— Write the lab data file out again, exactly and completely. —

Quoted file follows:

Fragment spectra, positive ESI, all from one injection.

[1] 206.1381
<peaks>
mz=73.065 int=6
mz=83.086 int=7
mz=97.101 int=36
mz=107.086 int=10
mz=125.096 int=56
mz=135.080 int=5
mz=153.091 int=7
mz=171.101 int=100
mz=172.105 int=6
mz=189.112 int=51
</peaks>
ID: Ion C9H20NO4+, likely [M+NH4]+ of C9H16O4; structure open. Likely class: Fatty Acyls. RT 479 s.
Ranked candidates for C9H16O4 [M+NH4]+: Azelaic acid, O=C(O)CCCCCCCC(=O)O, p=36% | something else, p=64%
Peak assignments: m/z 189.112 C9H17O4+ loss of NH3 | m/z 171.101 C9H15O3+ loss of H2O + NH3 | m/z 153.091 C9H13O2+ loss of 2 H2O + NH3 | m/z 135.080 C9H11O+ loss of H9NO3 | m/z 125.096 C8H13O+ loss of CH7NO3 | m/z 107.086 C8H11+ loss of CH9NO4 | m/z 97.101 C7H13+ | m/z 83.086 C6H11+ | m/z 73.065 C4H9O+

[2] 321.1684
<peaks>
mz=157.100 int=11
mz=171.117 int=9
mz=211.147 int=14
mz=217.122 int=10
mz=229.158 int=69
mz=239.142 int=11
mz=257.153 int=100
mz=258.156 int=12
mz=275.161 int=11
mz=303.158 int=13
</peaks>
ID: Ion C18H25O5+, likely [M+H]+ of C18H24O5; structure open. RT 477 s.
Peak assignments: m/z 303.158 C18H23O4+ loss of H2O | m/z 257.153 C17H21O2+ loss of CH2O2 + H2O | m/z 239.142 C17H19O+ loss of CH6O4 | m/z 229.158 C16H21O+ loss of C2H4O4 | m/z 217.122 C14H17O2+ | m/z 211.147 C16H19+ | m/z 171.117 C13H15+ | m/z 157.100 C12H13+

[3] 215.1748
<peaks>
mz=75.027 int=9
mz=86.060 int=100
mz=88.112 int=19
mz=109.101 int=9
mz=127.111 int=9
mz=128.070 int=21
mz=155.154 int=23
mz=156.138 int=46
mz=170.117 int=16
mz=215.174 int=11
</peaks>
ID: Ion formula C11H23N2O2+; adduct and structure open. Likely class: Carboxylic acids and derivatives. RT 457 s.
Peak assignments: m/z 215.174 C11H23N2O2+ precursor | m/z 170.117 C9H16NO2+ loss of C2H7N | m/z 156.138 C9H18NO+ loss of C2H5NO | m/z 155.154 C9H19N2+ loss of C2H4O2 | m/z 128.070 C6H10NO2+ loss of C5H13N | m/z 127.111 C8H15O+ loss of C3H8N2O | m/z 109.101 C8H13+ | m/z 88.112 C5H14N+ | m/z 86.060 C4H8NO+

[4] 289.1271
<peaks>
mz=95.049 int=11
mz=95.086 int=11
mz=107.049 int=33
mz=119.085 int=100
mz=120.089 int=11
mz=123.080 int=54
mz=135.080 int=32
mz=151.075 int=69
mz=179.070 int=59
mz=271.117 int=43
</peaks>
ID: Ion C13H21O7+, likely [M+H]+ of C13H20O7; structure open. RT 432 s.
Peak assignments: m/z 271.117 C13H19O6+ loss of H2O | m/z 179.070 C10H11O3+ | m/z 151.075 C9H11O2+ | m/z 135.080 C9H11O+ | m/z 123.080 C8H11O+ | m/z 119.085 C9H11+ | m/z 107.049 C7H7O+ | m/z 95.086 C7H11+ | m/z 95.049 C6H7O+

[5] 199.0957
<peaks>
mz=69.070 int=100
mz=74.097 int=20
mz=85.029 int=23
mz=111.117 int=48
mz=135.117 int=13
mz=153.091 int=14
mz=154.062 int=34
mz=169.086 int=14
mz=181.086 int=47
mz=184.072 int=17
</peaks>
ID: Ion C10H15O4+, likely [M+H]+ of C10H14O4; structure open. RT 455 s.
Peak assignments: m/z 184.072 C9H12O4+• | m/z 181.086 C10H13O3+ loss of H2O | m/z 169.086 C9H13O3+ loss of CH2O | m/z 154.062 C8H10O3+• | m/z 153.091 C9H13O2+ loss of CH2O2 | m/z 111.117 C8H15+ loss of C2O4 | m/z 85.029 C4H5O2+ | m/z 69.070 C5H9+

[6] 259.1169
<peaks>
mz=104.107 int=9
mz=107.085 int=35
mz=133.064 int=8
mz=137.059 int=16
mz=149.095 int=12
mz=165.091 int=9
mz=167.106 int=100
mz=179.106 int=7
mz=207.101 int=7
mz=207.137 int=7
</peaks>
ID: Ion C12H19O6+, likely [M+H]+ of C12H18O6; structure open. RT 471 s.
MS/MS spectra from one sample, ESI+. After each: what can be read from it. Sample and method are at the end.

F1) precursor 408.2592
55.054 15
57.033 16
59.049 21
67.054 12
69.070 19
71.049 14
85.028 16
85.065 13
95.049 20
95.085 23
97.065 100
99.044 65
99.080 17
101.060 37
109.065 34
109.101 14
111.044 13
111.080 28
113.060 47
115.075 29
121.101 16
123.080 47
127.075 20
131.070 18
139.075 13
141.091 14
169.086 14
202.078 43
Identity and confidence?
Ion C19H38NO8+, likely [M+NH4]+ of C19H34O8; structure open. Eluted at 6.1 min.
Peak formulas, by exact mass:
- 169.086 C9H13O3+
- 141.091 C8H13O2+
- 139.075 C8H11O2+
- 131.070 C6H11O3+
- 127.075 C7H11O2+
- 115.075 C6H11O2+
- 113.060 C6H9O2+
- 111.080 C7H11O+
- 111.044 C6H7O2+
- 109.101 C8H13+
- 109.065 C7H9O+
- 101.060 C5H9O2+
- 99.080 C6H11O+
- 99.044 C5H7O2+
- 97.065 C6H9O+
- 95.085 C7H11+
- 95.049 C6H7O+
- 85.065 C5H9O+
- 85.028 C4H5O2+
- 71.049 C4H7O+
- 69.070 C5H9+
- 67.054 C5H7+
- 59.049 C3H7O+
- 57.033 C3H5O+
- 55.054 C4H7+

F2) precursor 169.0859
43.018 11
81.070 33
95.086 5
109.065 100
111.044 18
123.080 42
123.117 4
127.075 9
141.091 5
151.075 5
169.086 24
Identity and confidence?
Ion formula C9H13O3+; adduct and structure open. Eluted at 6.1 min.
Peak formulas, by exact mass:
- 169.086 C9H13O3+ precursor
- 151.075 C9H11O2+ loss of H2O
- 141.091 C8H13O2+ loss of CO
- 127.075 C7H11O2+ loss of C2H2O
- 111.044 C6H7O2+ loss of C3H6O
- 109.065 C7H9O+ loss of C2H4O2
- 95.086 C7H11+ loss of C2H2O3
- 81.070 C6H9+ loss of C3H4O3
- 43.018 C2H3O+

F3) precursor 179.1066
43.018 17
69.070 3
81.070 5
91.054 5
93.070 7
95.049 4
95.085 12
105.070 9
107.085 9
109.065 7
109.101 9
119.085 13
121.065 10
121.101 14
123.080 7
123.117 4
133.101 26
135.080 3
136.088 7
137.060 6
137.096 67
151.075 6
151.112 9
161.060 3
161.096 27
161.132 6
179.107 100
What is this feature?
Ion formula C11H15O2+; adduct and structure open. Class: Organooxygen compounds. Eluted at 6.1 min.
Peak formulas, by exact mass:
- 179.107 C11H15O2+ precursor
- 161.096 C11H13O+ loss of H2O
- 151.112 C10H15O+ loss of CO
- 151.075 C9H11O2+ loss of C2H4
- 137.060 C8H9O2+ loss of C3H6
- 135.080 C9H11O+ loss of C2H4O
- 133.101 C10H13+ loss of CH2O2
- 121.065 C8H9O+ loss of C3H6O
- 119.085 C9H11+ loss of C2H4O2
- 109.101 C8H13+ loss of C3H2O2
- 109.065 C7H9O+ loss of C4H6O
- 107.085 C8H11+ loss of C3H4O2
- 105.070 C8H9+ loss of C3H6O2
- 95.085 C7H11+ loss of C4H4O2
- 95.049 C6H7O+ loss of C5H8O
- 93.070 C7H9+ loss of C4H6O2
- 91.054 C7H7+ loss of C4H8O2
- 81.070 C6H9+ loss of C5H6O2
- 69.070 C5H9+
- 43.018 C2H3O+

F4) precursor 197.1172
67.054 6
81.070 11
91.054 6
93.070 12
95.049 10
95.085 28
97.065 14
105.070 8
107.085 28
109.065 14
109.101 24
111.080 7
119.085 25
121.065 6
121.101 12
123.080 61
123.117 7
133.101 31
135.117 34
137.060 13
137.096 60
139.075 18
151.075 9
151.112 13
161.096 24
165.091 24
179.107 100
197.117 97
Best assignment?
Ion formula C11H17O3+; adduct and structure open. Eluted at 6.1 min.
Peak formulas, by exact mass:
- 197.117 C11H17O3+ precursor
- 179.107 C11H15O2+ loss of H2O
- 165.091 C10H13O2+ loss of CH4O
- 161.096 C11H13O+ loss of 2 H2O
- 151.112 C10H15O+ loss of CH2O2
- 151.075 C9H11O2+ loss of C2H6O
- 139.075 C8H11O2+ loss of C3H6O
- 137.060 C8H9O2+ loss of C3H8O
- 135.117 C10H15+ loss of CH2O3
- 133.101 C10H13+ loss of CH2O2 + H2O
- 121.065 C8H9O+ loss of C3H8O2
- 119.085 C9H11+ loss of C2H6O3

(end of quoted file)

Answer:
Fragment spectra, positive ESI, all from one injection.

[1] 206.1381
<peaks>
mz=73.065 int=6
mz=83.086 int=7
mz=97.101 int=36
mz=107.086 int=10
mz=125.096 int=56
mz=135.080 int=5
mz=153.091 int=7
mz=171.101 int=100
mz=172.105 int=6
mz=189.112 int=51
</peaks>
ID: Ion C9H20NO4+, likely [M+NH4]+ of C9H16O4; structure open. Likely class: Fatty Acyls. RT 479 s.
Ranked candidates for C9H16O4 [M+NH4]+: Azelaic acid, O=C(O)CCCCCCCC(=O)O, p=36% | something else, p=64%
Peak assignments: m/z 189.112 C9H17O4+ loss of NH3 | m/z 171.101 C9H15O3+ loss of H2O + NH3 | m/z 153.091 C9H13O2+ loss of 2 H2O + NH3 | m/z 135.080 C9H11O+ loss of H9NO3 | m/z 125.096 C8H13O+ loss of CH7NO3 | m/z 107.086 C8H11+ loss of CH9NO4 | m/z 97.101 C7H13+ | m/z 83.086 C6H11+ | m/z 73.065 C4H9O+

[2] 321.1684
<peaks>
mz=157.100 int=11
mz=171.117 int=9
mz=211.147 int=14
mz=217.122 int=10
mz=229.158 int=69
mz=239.142 int=11
mz=257.153 int=100
mz=258.156 int=12
mz=275.161 int=11
mz=303.158 int=13
</peaks>
ID: Ion C18H25O5+, likely [M+H]+ of C18H24O5; structure open. RT 477 s.
Peak assignments: m/z 303.158 C18H23O4+ loss of H2O | m/z 257.153 C17H21O2+ loss of CH2O2 + H2O | m/z 239.142 C17H19O+ loss of CH6O4 | m/z 229.158 C16H21O+ loss of C2H4O4 | m/z 217.122 C14H17O2+ | m/z 211.147 C16H19+ | m/z 171.117 C13H15+ | m/z 157.100 C12H13+

[3] 215.1748
<peaks>
mz=75.027 int=9
mz=86.060 int=100
mz=88.112 int=19
mz=109.101 int=9
mz=127.111 int=9
mz=128.070 int=21
mz=155.154 int=23
mz=156.138 int=46
mz=170.117 int=16
mz=215.174 int=11
</peaks>
ID: Ion formula C11H23N2O2+; adduct and structure open. Likely class: Carboxylic acids and derivatives. RT 457 s.
Peak assignments: m/z 215.174 C11H23N2O2+ precursor | m/z 170.117 C9H16NO2+ loss of C2H7N | m/z 156.138 C9H18NO+ loss of C2H5NO | m/z 155.154 C9H19N2+ loss of C2H4O2 | m/z 128.070 C6H10NO2+ loss of C5H13N | m/z 127.111 C8H15O+ loss of C3H8N2O | m/z 109.101 C8H13+ | m/z 88.112 C5H14N+ | m/z 86.060 C4H8NO+

[4] 289.1271
<peaks>
mz=95.049 int=11
mz=95.086 int=11
mz=107.049 int=33
mz=119.085 int=100
mz=120.089 int=11
mz=123.080 int=54
mz=135.080 int=32
mz=151.075 int=69
mz=179.070 int=59
mz=271.117 int=43
</peaks>
ID: Ion C13H21O7+, likely [M+H]+ of C13H20O7; structure open. RT 432 s.
Peak assignments: m/z 271.117 C13H19O6+ loss of H2O | m/z 179.070 C10H11O3+ | m/z 151.075 C9H11O2+ | m/z 135.080 C9H11O+ | m/z 123.080 C8H11O+ | m/z 119.085 C9H11+ | m/z 107.049 C7H7O+ | m/z 95.086 C7H11+ | m/z 95.049 C6H7O+

[5] 199.0957
<peaks>
mz=69.070 int=100
mz=74.097 int=20
mz=85.029 int=23
mz=111.117 int=48
mz=135.117 int=13
mz=153.091 int=14
mz=154.062 int=34
mz=169.086 int=14
mz=181.086 int=47
mz=184.072 int=17
</peaks>
ID: Ion C10H15O4+, likely [M+H]+ of C10H14O4; structure open. RT 455 s.
Peak assignments: m/z 184.072 C9H12O4+• | m/z 181.086 C10H13O3+ loss of H2O | m/z 169.086 C9H13O3+ loss of CH2O | m/z 154.062 C8H10O3+• | m/z 153.091 C9H13O2+ loss of CH2O2 | m/z 111.117 C8H15+ loss of C2O4 | m/z 85.029 C4H5O2+ | m/z 69.070 C5H9+

[6] 259.1169
<peaks>
mz=104.107 int=9
mz=107.085 int=35
mz=133.064 int=8
mz=137.059 int=16
mz=149.095 int=12
mz=165.091 int=9
mz=167.106 int=100
mz=179.106 int=7
mz=207.101 int=7
mz=207.137 int=7
</peaks>
ID: Ion C12H19O6+, likely [M+H]+ of C12H18O6; structure open. RT 471 s.
MS/MS spectra from one sample, ESI+. After each: what can be read from it. Sample and method are at the end.

F1) precursor 408.2592
55.054 15
57.033 16
59.049 21
67.054 12
69.070 19
71.049 14
85.028 16
85.065 13
95.049 20
95.085 23
97.065 100
99.044 65
99.080 17
101.060 37
109.065 34
109.101 14
111.044 13
111.080 28
113.060 47
115.075 29
121.101 16
123.080 47
127.075 20
131.070 18
139.075 13
141.091 14
169.086 14
202.078 43
Identity and confidence?
Ion C19H38NO8+, likely [M+NH4]+ of C19H34O8; structure open. Eluted at 6.1 min.
Peak formulas, by exact mass:
- 169.086 C9H13O3+
- 141.091 C8H13O2+
- 139.075 C8H11O2+
- 131.070 C6H11O3+
- 127.075 C7H11O2+
- 115.075 C6H11O2+
- 113.060 C6H9O2+
- 111.080 C7H11O+
- 111.044 C6H7O2+
- 109.101 C8H13+
- 109.065 C7H9O+
- 101.060 C5H9O2+
- 99.080 C6H11O+
- 99.044 C5H7O2+
- 97.065 C6H9O+
- 95.085 C7H11+
- 95.049 C6H7O+
- 85.065 C5H9O+
- 85.028 C4H5O2+
- 71.049 C4H7O+
- 69.070 C5H9+
- 67.054 C5H7+
- 59.049 C3H7O+
- 57.033 C3H5O+
- 55.054 C4H7+

F2) precursor 169.0859
43.018 11
81.070 33
95.086 5
109.065 100
111.044 18
123.080 42
123.117 4
127.075 9
141.091 5
151.075 5
169.086 24
Identity and confidence?
Ion formula C9H13O3+; adduct and structure open. Eluted at 6.1 min.
Peak formulas, by exact mass:
- 169.086 C9H13O3+ precursor
- 151.075 C9H11O2+ loss of H2O
- 141.091 C8H13O2+ loss of CO
- 127.075 C7H11O2+ loss of C2H2O
- 111.044 C6H7O2+ loss of C3H6O
- 109.065 C7H9O+ loss of C2H4O2
- 95.086 C7H11+ loss of C2H2O3
- 81.070 C6H9+ loss of C3H4O3
- 43.018 C2H3O+

F3) precursor 179.1066
43.018 17
69.070 3
81.070 5
91.054 5
93.070 7
95.049 4
95.085 12
105.070 9
107.085 9
109.065 7
109.101 9
119.085 13
121.065 10
121.101 14
123.080 7
123.117 4
133.101 26
135.080 3
136.088 7
137.060 6
137.096 67
151.075 6
151.112 9
161.060 3
161.096 27
161.132 6
179.107 100
What is this feature?
Ion formula C11H15O2+; adduct and structure open. Class: Organooxygen compounds. Eluted at 6.1 min.
Peak formulas, by exact mass:
- 179.107 C11H15O2+ precursor
- 161.096 C11H13O+ loss of H2O
- 151.112 C10H15O+ loss of CO
- 151.075 C9H11O2+ loss of C2H4
- 137.060 C8H9O2+ loss of C3H6
- 135.080 C9H11O+ loss of C2H4O
- 133.101 C10H13+ loss of CH2O2
- 121.065 C8H9O+ loss of C3H6O
- 119.085 C9H11+ loss of C2H4O2
- 109.101 C8H13+ loss of C3H2O2
- 109.065 C7H9O+ loss of C4H6O
- 107.085 C8H11+ loss of C3H4O2
- 105.070 C8H9+ loss of C3H6O2
- 95.085 C7H11+ loss of C4H4O2
- 95.049 C6H7O+ loss of C5H8O
- 93.070 C7H9+ loss of C4H6O2
- 91.054 C7H7+ loss of C4H8O2
- 81.070 C6H9+ loss of C5H6O2
- 69.070 C5H9+
- 43.018 C2H3O+

F4) precursor 197.1172
67.054 6
81.070 11
91.054 6
93.070 12
95.049 10
95.085 28
97.065 14
105.070 8
107.085 28
109.065 14
109.101 24
111.080 7
119.085 25
121.065 6
121.101 12
123.080 61
123.117 7
133.101 31
135.117 34
137.060 13
137.096 60
139.075 18
151.075 9
151.112 13
161.096 24
165.091 24
179.107 100
197.117 97
Best assignment?
Ion formula C11H17O3+; adduct and structure open. Eluted at 6.1 min.
Peak formulas, by exact mass:
- 197.117 C11H17O3+ precursor
- 179.107 C11H15O2+ loss of H2O
- 165.091 C10H13O2+ loss of CH4O
- 161.096 C11H13O+ loss of 2 H2O
- 151.112 C10H15O+ loss of CH2O2
- 151.075 C9H11O2+ loss of C2H6O
- 139.075 C8H11O2+ loss of C3H6O
- 137.060 C8H9O2+ loss of C3H8O
- 135.117 C10H15+ loss of CH2O3
- 133.101 C10H13+ loss of CH2O2 + H2O
- 121.065 C8H9O+ loss of C3H8O2
- 119.085 C9H11+ loss of C2H6O3